Why Arlington National Cemetery is My Favorite Part of our Student Trip to Washington D.C.

My favorite place in Washington D.C. is Arlington National Cemetery. I have led groups of middle school students and their parents to Washington twice and I always look forward to going to Arlington. I am getting ready for my third trip this coming summer. I always plan on spending at least three hours on those hallowed grounds.

I teach American history to 7th and 8th graders. Like most of the attractions in Washington, Arlington is full of history if you are looking for it. There are graves of veterans from the Revolutionary War to the Iraq War. Even though it was founded during the Civil War, the cemetery contains veterans from previous wars who died after its founding or were moved later. The seemingly endless rows of perfectly aligned headstones is a sight not easily forgotten.

I use the tombstones and monuments as teaching tools. I might ask the kids a question like, “Do you guys remember why we fought the Spanish-American War?” Some students might recall something about Cuba or Yellow Journalism.  Then I point out the most tangible answer, which can be seen rising almost three stories into the air, just to the West of the Tomb of the Unknown Soldier. The mast of the USS Maine, retrieved from the bottom of Havana Harbor over 100 years ago is now prominently displayed near the graves of many of the ship’s men. It is such an incredible and moving memorial. Similarly, we can talk about Robert E. Lee, the Civil War, and the origin of the cemetery. For the students who are Civil War buffs, seeing Lee’s house is an incredible opportunity. The fact that the house was previously owned by George Washington’s adopted son is proof that historical eras and personalities cannot be confined to separate boxes. America’s wars are all intertwined, and Arlington is an appropriate place for this lesson.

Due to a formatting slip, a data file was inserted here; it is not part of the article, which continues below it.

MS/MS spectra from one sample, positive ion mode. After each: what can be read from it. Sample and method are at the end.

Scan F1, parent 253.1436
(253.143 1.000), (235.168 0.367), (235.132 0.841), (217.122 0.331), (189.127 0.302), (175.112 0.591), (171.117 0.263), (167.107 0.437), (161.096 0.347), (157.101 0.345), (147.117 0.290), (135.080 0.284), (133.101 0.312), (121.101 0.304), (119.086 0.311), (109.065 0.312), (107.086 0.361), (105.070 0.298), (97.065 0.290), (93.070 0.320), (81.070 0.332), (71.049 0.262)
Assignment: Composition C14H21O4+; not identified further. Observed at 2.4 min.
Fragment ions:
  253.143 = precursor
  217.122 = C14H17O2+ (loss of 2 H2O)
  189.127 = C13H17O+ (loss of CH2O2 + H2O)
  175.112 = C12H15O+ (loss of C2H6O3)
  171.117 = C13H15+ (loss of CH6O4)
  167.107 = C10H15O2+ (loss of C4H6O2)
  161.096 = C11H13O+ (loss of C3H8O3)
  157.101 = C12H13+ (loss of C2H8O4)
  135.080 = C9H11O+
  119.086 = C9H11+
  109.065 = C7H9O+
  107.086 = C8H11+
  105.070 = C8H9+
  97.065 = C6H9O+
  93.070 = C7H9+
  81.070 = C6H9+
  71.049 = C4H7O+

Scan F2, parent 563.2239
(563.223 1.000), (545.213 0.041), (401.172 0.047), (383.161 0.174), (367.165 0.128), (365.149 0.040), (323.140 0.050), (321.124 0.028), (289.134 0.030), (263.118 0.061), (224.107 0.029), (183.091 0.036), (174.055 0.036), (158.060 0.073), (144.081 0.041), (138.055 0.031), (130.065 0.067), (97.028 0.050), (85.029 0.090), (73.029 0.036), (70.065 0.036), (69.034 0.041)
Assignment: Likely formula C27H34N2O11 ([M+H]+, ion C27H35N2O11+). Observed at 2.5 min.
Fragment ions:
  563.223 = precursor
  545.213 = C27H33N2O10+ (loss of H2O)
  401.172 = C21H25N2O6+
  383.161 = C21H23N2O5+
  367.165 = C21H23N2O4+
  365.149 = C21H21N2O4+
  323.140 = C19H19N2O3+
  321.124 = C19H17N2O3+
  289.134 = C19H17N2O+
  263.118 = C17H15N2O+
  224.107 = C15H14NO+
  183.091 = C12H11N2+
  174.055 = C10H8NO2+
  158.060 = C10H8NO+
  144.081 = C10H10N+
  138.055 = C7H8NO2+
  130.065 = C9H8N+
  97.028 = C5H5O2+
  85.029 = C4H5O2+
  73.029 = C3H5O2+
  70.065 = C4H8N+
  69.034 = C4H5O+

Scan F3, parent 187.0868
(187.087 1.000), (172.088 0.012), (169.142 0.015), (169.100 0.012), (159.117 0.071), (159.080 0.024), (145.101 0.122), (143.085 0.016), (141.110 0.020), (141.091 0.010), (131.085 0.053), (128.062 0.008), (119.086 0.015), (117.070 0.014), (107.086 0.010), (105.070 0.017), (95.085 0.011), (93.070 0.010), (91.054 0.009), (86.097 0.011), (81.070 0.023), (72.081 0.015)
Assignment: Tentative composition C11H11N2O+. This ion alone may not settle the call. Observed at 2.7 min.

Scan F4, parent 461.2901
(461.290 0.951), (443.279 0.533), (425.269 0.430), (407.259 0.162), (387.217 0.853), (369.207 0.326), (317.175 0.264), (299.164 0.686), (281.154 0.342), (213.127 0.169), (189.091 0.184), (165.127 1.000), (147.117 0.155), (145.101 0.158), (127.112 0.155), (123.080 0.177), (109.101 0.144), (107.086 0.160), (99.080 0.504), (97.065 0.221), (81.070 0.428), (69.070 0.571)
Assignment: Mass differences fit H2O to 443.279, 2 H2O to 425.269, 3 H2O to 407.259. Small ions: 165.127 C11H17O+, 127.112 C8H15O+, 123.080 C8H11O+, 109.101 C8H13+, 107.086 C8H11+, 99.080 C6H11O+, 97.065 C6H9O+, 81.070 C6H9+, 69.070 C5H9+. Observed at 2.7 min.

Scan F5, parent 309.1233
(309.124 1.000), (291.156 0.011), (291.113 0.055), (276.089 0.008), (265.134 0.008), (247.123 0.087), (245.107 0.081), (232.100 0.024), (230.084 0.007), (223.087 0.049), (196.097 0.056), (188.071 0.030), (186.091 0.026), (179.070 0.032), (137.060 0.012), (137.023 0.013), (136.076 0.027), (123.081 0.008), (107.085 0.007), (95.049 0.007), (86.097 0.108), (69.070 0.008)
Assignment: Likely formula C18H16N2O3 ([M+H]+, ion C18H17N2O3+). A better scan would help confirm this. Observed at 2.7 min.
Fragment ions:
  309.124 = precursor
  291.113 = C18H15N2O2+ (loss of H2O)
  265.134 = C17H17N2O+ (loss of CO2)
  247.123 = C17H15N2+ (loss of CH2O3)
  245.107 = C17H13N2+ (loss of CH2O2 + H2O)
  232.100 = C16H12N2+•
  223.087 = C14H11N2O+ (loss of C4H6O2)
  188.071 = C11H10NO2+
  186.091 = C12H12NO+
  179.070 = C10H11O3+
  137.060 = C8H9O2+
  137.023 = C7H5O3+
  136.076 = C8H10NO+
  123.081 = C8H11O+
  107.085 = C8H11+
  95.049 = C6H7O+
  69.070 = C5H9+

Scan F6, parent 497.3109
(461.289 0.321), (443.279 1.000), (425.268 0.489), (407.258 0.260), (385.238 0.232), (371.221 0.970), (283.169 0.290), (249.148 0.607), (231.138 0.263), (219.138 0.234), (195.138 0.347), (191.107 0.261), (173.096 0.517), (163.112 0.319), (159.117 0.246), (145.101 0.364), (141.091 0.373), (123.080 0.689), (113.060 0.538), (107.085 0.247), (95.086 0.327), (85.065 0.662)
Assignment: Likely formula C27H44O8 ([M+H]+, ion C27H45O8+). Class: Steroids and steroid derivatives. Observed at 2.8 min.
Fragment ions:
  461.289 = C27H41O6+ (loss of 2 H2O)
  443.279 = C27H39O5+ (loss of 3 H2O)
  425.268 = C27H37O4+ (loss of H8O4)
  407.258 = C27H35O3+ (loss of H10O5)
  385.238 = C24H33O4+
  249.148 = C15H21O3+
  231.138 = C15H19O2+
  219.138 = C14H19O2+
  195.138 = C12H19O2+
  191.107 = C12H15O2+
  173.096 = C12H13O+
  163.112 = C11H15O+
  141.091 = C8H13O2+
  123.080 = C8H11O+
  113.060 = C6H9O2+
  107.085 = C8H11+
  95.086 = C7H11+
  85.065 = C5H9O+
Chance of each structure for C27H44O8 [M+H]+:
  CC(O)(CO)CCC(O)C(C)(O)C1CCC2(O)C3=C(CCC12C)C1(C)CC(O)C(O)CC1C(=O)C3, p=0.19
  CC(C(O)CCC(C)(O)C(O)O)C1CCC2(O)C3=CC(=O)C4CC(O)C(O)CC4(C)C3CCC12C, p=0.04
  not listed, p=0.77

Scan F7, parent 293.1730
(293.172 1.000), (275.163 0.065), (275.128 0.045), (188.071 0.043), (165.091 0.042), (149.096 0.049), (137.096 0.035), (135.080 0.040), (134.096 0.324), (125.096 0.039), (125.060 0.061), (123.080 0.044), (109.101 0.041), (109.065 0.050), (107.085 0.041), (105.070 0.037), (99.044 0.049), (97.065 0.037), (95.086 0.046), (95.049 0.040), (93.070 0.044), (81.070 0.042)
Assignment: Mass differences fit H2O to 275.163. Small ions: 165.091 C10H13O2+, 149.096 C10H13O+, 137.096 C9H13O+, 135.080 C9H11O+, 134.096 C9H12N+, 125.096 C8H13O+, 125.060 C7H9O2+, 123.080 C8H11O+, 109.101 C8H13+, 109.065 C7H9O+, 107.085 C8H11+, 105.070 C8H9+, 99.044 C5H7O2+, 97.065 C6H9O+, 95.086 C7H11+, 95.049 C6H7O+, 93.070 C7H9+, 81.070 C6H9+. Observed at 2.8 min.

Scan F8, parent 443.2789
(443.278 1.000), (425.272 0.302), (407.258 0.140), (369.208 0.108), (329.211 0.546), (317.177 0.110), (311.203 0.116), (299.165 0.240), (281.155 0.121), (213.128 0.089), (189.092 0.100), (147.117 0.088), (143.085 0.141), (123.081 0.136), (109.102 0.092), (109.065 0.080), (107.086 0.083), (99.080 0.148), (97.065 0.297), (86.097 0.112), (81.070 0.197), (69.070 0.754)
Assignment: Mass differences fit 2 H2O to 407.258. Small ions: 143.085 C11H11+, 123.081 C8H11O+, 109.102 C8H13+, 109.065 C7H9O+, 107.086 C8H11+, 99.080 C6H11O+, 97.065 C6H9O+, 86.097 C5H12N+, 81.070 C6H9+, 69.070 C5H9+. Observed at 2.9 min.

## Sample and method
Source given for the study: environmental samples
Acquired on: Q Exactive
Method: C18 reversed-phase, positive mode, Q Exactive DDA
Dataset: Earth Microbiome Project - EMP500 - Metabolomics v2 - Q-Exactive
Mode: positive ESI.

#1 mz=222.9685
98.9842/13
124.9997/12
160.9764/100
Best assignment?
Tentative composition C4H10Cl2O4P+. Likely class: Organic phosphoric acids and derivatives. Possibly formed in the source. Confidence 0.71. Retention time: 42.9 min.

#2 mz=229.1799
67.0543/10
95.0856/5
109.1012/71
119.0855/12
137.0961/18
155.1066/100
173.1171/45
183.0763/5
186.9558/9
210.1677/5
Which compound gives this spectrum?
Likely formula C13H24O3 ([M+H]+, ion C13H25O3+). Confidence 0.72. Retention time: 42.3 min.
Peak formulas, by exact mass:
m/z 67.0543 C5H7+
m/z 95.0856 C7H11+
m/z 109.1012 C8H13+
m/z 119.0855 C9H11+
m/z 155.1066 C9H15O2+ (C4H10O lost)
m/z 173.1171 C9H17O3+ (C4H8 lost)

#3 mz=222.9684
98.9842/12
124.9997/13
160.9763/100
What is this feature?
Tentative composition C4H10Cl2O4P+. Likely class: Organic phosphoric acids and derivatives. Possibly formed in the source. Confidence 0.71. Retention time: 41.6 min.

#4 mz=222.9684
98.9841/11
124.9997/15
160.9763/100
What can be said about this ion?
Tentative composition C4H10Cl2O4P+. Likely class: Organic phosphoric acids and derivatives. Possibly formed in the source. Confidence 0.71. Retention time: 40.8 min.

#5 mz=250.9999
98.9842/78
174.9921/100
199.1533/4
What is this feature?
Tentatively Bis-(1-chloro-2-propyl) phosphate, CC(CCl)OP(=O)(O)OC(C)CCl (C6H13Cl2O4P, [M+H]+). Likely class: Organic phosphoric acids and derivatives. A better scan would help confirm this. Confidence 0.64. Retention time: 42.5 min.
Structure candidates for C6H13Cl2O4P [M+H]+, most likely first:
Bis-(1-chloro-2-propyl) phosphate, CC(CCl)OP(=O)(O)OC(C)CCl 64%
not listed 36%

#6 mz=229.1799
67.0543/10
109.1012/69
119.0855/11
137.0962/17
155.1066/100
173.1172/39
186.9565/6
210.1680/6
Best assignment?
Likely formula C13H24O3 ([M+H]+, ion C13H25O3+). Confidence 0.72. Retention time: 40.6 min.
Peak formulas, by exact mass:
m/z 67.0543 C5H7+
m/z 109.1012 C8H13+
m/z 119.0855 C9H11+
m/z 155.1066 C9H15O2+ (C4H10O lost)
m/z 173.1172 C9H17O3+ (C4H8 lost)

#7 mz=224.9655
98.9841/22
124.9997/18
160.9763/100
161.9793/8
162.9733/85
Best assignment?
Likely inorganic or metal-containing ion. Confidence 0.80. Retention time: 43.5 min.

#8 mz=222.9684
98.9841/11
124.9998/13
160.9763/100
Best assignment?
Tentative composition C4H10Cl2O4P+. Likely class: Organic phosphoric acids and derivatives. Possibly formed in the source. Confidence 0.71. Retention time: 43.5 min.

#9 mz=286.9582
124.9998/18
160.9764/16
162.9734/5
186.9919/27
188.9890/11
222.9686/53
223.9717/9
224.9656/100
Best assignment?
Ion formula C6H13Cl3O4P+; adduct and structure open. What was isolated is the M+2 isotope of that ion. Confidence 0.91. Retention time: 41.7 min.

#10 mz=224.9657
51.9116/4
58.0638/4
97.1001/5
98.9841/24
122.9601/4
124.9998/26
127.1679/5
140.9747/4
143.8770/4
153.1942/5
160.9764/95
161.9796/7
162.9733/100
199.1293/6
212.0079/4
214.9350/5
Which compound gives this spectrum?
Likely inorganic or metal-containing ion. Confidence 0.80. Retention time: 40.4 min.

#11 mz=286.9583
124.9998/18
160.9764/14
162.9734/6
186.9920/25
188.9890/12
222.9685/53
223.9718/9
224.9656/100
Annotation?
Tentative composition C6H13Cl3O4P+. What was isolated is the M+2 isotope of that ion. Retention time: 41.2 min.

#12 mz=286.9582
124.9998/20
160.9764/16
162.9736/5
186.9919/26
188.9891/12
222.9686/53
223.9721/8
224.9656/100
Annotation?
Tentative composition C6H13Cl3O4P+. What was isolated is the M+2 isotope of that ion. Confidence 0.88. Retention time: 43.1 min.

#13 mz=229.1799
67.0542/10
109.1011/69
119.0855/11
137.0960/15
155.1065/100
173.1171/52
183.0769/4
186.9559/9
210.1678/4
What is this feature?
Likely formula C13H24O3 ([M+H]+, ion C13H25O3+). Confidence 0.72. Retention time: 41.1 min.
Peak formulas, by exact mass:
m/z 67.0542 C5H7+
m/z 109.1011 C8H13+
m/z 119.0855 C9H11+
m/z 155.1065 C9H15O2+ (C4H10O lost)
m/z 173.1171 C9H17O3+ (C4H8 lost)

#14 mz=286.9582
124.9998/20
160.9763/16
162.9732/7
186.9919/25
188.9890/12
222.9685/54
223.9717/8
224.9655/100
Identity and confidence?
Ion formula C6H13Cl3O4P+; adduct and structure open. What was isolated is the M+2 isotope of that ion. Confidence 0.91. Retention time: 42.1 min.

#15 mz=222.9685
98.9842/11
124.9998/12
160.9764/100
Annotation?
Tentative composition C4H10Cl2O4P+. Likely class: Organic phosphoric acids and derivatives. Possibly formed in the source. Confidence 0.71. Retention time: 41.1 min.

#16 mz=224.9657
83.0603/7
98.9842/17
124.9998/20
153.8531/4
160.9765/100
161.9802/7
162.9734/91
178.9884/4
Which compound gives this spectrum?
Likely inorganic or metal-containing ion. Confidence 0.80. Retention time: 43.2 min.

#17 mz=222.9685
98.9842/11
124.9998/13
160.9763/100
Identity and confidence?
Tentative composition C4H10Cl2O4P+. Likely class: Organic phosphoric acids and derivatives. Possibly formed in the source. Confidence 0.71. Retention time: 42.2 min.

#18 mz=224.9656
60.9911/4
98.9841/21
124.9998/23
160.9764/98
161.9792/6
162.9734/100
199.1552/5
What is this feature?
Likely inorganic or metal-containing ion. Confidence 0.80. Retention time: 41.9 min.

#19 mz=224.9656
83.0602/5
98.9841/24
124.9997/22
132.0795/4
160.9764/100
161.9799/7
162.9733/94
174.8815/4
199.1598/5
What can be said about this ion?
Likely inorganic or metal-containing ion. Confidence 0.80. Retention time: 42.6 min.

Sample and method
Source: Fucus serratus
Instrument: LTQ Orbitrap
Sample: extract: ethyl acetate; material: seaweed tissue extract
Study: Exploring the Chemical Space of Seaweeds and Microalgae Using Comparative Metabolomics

A lot of students are fascinated by John F. Kennedy. Although he is most well-known for his dramatic death, his gravesite, ironically, is a place where assassination conspiracies are forgotten in reverence to the place and the moment. While paying our respects at the eternal flame, I like to highlight his WWII service, which has been overshadowed by his presidency and legacy. The other president buried at Arlington is not as well-known by middle schoolers. William Howard Taft, whose gravesite is much less conspicuous than Kennedy’s, is off the beaten path, but worth seeing.

Arlington brings out the best in even the most mischievous students. The somber ceremony of the Changing of the Guard is unlike anything else. Even students for whom history might not be their forte, understand the importance and solemnity of the situation. Everyone leaves the Tomb of the Unknown Soldier with a deeper appreciation, awe, and respect for our Armed Forces.

On our last trip to Washington, we were lucky enough to have an incredibly experienced Course Leader who was also a Vietnam Veteran. Needless to say, the Vietnam Memorial and the National Cemetery were emotional stops. He did an amazing job by captivating the students at Arlington, even sharing his personal stories and his desire to be buried there. As a former marine, he also had a knack for commanding the students’ attention. I am sincerely looking forward to our next class trip to Washington and I can hardly wait to share Arlington National Cemetery with a new group of students.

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